Grenville Middleton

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Grenville Middleton (b. Springs, 02/02/1938) is a cinematographer and puppeteer.


Grenville Austin Roberts Atkin Middleton was born in Springs, where his father was a surveyor on the Vogelstruisbult gold mine. After World War II, the family moved to the Libanon gold mine on the West Rand, where he attended primary school. As a teenager, he was sent to King Edward VII School as a boarder and while at school he would go to Killarney Film Studios on Saturday mornings to make himself available for odd jobs.

Subsequently, at the age of 18, he went to work for Alpha Film Studios as an assistant cameraman. He trained under Ronnie Shears and Stewart Farnell, two English cameramen who spent some time in South Africa. This was followed by a stint with David Millin Productions, where he worked on the feature Donker Afrika. Back at Alpha Film Studios he became a fully-fledged cameraman, shooting commercials for Alexander Films and in 1958 he worked with Sven Persson on a travelogue for the South African Tourist Corporation.

He then worked his passage to England, where he found employment with Associated-Rediffusion as a television cameraman. The idea was that he would gain experience in British television and then return to South Africa to apply his skills in the local television industry. However, the country’s tardiness in setting up television necessitated a change of plans and in 1967 he and his new family returned to South Africa. He first rejoined Sven Persson and after that shot several local features and documentaries for directors like Percival Rubens and Howard Rennie. He even co-directed a feature entitled Insident op Paradysstrand (1972), which was credited to him and Gordon Anderson, though he had already returned to England after the shoot had been completed.

He had, in fact, returned to England in 1970, where he was involved in a variety television productions, as well as films for Tudor Gates and Wilbur Stark. The television documentaries included A Touch of Churchill, a Touch of Hitler: the Life of Cecil Rhodes (1971), directed by fellow South African Antony Thomas and the same director’s Hang Up Your Brightest Colours: the Life and Death of Michael Collins (1973). In addition, he built up a strong working relationship with Kenneth Griffith, the maverick Welsh actor/writer/director who had an abiding interest in everything South African and speaks highly of Gren Middleton in his autobiography.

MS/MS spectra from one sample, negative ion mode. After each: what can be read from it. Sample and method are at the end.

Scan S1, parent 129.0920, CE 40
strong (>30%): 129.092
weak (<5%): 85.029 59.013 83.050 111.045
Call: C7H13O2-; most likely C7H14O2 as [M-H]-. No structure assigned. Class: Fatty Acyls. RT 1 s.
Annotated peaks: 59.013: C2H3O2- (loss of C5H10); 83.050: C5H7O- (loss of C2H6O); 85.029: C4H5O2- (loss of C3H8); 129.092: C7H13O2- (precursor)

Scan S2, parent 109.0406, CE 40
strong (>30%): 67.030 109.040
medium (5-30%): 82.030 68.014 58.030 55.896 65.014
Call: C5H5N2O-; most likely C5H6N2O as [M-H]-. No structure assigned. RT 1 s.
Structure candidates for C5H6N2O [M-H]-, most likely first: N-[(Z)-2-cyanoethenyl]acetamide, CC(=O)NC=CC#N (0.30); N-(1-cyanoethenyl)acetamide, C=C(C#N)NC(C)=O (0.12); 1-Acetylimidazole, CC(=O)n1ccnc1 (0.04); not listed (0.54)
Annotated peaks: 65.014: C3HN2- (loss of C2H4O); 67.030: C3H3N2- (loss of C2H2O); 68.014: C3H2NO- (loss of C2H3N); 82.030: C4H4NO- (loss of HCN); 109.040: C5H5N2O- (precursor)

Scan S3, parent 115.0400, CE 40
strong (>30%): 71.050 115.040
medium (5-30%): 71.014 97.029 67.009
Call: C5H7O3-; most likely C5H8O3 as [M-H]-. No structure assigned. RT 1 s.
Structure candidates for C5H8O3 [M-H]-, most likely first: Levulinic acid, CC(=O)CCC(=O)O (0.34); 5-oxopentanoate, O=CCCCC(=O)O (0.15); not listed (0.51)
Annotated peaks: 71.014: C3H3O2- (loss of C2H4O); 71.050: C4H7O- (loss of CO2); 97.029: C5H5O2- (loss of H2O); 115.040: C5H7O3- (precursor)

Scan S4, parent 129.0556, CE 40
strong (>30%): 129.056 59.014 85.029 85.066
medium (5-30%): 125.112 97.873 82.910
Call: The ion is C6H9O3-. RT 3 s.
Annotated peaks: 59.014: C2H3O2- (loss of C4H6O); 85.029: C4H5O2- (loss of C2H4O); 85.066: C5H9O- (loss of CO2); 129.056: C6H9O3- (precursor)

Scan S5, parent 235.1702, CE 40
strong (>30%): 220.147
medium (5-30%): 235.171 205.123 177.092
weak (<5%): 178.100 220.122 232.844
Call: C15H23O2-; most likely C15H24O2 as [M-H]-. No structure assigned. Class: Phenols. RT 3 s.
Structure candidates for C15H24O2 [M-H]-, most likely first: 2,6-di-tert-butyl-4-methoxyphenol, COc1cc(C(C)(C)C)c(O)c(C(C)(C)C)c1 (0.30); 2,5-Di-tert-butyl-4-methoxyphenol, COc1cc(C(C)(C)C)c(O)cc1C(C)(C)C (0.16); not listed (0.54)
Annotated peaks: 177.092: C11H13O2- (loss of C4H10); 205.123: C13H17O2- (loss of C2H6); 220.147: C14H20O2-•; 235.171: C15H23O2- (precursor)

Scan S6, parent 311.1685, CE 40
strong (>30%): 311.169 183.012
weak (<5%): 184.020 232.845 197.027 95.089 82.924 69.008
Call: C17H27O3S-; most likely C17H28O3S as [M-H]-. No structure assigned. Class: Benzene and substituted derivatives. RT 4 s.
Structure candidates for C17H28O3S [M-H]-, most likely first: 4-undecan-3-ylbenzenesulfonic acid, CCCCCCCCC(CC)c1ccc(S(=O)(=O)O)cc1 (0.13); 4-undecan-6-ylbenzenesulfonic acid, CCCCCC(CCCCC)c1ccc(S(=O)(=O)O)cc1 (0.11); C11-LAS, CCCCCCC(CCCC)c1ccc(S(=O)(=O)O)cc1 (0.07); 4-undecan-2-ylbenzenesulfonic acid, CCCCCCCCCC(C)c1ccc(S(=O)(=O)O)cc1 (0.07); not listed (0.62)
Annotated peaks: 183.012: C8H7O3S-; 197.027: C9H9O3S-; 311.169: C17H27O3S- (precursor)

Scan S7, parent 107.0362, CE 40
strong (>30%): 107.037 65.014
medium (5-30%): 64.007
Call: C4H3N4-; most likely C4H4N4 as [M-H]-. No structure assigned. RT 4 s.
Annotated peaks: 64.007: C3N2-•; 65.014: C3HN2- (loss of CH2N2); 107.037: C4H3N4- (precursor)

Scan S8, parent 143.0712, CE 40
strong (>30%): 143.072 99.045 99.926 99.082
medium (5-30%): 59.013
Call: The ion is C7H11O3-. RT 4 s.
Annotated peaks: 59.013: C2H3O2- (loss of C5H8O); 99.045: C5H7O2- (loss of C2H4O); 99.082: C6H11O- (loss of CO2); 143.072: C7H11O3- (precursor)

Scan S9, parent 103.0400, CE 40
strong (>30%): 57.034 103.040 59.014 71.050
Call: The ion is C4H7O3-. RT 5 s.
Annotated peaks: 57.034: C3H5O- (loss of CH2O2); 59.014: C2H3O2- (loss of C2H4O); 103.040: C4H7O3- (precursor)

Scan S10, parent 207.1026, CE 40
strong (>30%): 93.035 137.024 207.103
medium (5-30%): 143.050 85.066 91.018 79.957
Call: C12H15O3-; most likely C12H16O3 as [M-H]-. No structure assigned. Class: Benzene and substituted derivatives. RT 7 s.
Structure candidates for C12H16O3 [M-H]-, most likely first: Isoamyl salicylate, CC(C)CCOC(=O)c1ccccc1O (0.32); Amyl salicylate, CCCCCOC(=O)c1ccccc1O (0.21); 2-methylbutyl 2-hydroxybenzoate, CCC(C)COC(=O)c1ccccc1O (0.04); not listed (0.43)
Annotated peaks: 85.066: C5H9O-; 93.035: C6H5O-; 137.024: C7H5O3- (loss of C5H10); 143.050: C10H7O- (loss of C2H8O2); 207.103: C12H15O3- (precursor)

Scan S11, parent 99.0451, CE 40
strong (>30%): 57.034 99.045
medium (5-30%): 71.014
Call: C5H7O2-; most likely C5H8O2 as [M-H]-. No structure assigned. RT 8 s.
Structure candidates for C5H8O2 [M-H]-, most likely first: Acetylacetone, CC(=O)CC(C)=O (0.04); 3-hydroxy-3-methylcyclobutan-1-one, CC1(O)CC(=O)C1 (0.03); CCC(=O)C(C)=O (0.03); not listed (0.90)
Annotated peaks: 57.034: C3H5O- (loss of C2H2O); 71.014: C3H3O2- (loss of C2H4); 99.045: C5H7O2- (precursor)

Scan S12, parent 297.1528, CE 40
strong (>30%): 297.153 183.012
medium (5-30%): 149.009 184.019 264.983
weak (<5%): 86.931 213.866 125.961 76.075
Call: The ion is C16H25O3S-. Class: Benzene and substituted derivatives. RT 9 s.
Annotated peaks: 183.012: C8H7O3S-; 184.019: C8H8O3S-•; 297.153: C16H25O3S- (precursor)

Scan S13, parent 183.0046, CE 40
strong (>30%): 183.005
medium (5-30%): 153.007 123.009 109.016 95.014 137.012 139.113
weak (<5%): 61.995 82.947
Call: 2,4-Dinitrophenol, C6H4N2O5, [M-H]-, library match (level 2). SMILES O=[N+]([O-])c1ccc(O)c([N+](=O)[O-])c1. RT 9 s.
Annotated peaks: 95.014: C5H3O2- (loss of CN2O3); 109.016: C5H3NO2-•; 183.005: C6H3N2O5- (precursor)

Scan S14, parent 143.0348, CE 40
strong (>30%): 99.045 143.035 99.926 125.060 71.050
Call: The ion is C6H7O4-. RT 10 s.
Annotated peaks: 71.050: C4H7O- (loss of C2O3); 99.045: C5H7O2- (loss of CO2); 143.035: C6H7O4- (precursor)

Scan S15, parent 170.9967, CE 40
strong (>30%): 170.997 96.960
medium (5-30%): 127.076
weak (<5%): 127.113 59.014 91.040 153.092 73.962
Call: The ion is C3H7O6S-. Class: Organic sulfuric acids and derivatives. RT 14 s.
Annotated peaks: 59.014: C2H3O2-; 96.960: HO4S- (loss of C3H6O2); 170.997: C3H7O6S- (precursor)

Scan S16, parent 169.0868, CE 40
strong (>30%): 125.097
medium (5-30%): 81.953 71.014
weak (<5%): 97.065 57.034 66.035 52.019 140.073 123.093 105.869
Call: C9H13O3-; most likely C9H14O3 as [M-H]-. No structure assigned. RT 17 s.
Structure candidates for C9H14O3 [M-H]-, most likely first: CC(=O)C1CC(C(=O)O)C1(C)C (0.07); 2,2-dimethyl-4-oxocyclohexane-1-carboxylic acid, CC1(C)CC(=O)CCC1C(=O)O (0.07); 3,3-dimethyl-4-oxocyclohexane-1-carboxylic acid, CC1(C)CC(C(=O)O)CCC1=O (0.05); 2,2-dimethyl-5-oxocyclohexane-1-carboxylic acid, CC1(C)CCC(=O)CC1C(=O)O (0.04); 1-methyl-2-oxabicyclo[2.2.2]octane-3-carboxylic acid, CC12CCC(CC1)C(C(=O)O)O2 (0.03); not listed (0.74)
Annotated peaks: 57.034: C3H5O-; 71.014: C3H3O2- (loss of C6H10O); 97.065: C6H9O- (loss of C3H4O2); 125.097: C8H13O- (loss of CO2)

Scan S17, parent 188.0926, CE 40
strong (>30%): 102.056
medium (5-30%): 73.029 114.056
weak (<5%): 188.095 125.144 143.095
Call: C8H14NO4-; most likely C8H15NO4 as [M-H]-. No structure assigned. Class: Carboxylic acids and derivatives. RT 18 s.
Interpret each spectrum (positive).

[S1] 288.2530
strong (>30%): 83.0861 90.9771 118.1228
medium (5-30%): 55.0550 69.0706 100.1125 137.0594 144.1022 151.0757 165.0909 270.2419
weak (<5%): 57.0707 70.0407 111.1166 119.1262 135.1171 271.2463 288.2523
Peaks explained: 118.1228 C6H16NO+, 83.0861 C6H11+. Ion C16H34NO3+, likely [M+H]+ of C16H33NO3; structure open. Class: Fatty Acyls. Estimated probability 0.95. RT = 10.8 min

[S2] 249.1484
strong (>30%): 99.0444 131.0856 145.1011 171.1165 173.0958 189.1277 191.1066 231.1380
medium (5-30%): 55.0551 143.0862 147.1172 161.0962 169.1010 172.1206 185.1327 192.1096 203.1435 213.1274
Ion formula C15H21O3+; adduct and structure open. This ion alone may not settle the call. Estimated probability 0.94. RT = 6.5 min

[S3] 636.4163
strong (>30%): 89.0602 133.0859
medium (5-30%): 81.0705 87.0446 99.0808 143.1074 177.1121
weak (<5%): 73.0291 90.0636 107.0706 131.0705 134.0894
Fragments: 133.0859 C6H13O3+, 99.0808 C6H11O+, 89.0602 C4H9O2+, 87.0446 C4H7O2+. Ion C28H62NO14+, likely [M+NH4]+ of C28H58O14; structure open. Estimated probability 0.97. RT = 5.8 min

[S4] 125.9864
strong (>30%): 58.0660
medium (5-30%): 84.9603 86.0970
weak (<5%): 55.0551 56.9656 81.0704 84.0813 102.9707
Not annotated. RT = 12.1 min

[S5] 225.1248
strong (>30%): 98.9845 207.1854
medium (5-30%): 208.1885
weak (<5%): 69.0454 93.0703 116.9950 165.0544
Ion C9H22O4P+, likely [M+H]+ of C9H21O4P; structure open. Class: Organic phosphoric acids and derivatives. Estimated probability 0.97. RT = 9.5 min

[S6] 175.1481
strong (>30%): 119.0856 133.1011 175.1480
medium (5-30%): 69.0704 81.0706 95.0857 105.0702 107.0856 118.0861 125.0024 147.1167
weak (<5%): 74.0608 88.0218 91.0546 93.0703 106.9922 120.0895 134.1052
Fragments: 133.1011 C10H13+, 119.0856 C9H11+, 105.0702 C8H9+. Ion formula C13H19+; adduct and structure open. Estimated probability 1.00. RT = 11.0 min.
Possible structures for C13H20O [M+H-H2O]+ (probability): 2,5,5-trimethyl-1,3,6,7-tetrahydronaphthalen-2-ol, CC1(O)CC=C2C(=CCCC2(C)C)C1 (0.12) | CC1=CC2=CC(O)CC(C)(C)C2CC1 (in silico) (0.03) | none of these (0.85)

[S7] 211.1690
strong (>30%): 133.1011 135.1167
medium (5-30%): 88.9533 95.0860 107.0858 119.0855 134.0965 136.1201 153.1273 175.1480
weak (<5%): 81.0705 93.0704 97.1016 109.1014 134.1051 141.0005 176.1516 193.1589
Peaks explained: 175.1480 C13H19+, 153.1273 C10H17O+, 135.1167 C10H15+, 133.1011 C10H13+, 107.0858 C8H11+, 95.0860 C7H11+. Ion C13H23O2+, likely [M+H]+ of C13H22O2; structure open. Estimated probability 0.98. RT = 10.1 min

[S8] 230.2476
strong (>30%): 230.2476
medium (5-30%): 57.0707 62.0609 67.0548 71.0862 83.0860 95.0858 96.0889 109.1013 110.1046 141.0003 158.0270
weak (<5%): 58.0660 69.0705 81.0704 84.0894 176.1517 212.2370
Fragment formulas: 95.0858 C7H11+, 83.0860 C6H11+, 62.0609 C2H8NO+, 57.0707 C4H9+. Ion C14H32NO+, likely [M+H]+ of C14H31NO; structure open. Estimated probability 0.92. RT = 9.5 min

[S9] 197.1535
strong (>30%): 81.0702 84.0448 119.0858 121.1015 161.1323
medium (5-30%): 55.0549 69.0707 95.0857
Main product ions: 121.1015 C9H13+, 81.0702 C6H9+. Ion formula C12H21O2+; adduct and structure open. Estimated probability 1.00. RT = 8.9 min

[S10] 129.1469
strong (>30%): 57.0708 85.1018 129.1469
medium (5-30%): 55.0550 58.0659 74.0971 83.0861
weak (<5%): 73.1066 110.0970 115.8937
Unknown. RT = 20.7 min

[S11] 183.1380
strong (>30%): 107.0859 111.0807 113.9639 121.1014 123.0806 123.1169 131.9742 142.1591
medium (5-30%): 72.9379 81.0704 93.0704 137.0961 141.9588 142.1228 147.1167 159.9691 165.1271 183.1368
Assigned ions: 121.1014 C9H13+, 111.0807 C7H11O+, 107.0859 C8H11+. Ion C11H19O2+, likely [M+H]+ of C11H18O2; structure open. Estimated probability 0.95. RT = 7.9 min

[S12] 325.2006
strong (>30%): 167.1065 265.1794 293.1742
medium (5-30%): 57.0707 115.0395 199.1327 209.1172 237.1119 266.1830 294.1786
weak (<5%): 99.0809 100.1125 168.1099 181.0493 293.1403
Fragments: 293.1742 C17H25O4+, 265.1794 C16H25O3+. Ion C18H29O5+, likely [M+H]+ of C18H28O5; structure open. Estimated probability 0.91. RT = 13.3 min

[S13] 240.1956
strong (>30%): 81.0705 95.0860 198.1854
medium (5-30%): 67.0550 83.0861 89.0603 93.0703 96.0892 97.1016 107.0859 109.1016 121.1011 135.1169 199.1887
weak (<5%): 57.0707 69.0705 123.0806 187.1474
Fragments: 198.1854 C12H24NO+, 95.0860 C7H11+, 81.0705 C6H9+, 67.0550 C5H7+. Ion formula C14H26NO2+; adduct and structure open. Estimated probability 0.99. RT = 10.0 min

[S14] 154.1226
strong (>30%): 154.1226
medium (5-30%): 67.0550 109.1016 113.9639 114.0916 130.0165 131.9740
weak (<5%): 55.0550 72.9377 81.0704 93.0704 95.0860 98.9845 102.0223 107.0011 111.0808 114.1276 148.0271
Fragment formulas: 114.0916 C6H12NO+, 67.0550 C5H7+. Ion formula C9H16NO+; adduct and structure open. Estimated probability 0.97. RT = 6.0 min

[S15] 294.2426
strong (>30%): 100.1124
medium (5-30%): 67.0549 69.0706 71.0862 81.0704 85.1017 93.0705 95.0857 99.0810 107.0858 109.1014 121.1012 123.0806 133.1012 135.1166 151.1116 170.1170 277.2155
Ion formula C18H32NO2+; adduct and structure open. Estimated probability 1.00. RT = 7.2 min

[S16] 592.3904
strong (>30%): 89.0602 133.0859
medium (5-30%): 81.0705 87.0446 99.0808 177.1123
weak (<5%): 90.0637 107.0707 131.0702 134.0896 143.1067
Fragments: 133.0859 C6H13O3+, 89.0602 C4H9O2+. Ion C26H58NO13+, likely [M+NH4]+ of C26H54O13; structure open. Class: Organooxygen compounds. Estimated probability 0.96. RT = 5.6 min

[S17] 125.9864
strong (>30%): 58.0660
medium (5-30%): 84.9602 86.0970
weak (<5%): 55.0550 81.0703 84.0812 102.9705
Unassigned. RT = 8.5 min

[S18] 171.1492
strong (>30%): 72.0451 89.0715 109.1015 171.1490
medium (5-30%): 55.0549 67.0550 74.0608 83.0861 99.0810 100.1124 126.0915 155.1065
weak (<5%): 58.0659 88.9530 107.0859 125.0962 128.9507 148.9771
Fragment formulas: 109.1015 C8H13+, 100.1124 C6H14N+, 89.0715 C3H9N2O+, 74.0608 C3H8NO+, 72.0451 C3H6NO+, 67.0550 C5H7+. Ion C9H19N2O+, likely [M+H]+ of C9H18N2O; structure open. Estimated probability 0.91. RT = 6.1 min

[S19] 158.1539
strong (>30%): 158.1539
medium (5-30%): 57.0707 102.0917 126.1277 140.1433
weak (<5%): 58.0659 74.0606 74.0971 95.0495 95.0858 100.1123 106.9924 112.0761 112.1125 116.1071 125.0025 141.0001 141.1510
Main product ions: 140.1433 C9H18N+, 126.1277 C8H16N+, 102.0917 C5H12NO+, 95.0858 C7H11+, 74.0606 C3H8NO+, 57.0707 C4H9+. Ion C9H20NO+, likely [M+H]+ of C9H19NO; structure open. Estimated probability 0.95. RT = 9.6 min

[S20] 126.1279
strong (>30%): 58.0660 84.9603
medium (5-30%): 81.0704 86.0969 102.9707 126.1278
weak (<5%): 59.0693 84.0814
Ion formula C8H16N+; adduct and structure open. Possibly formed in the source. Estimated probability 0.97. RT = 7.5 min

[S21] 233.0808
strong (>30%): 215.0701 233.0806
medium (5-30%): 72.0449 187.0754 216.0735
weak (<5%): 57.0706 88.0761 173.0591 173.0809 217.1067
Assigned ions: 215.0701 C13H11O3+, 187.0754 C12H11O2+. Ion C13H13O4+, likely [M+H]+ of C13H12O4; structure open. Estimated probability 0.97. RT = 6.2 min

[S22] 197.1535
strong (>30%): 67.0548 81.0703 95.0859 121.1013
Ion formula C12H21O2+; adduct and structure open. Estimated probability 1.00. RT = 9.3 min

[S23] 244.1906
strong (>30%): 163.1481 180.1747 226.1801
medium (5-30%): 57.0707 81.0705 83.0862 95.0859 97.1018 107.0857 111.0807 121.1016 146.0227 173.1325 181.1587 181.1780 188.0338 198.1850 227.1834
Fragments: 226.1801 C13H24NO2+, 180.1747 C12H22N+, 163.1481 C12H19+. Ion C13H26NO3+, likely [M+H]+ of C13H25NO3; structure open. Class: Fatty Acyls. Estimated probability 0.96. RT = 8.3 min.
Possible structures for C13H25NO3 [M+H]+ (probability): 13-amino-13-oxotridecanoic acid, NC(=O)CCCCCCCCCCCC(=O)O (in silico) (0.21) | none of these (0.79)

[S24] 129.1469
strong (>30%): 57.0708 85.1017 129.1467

In 1979 he and his wife, Juliet Rogers, set up the Movingstage Marionette Company, which gradually began to take up more of his time. After some years of touring, the couple bought and converted an old river barge to create a 55-seat floating marionette theatre which cruises the Thames between Oxford and London during the summer months. There are many examples of their work on the internet, notably a film version of Endgames, which was directed by Gren Middleton himself. (FO)

Filmography (South African films only)

Donker Afrika (assistant cameraman) (feature) (David Millin/1957), City of Contrasts (assistant cameraman) (documentary) (Robert Hartford-Davis/1959), King of Africa / Caccia ai Violenti (camera operator) (feature) (Nino Scolaro & Sandy Howard/1968), One for the Pot (cameraman) (filmed stage play) (Alf Travers/1968), Raka (cameraman) (filmed ballet) (Alf Travers/1968), Strangers at Sunrise (cinematographer) (feature) (Percival Rubens/1969), Stop Exchange (cinematographer) (feature) (Howard Rennie/1970), Forgotten Summer (cinematographer) (feature) (Howard Rennie/1970), Mister Kingstreet’s War / Heroes Die Hard (cinematographer) (feature) (Percival Rubens/1971), Insident op Paradysstrand (cinematographer) (feature) (Grenville Middleton & Gordon Anderson/1972).

Television Programmes with Kenneth Griffith

A Touch of Churchill, a Touch of Hitler: the Life of Cecil Rhodes (documentary) (Antony Thomas/1971), Sons of the Blood: the Great Boer War 1899-1902 Recalled by Those Who Fought it (4 parts) (David Gerrard/1972), Hang Up Your Brightest Colours: the Life and Death of Michael Collins (Antony Thomas/1973), The Public’s Right to Know (Silvio Narizzano/1974), Napoleon: the Man on the Rock (Michael Pearce/1975), A Famous Journey (Margery Baker/1979), Clive of India (Michael Pearce/1983), Zola Budd: the Girl Who Didn’t Run (Kenneth Griffith/1989).


Le Roux, André I. & Fourie, Lilla – Filmverlede: geskiedenis van die Suid-Afrikaanse speelfilm

Griffith, Kenneth - The Fool's Pardon

Private correspondence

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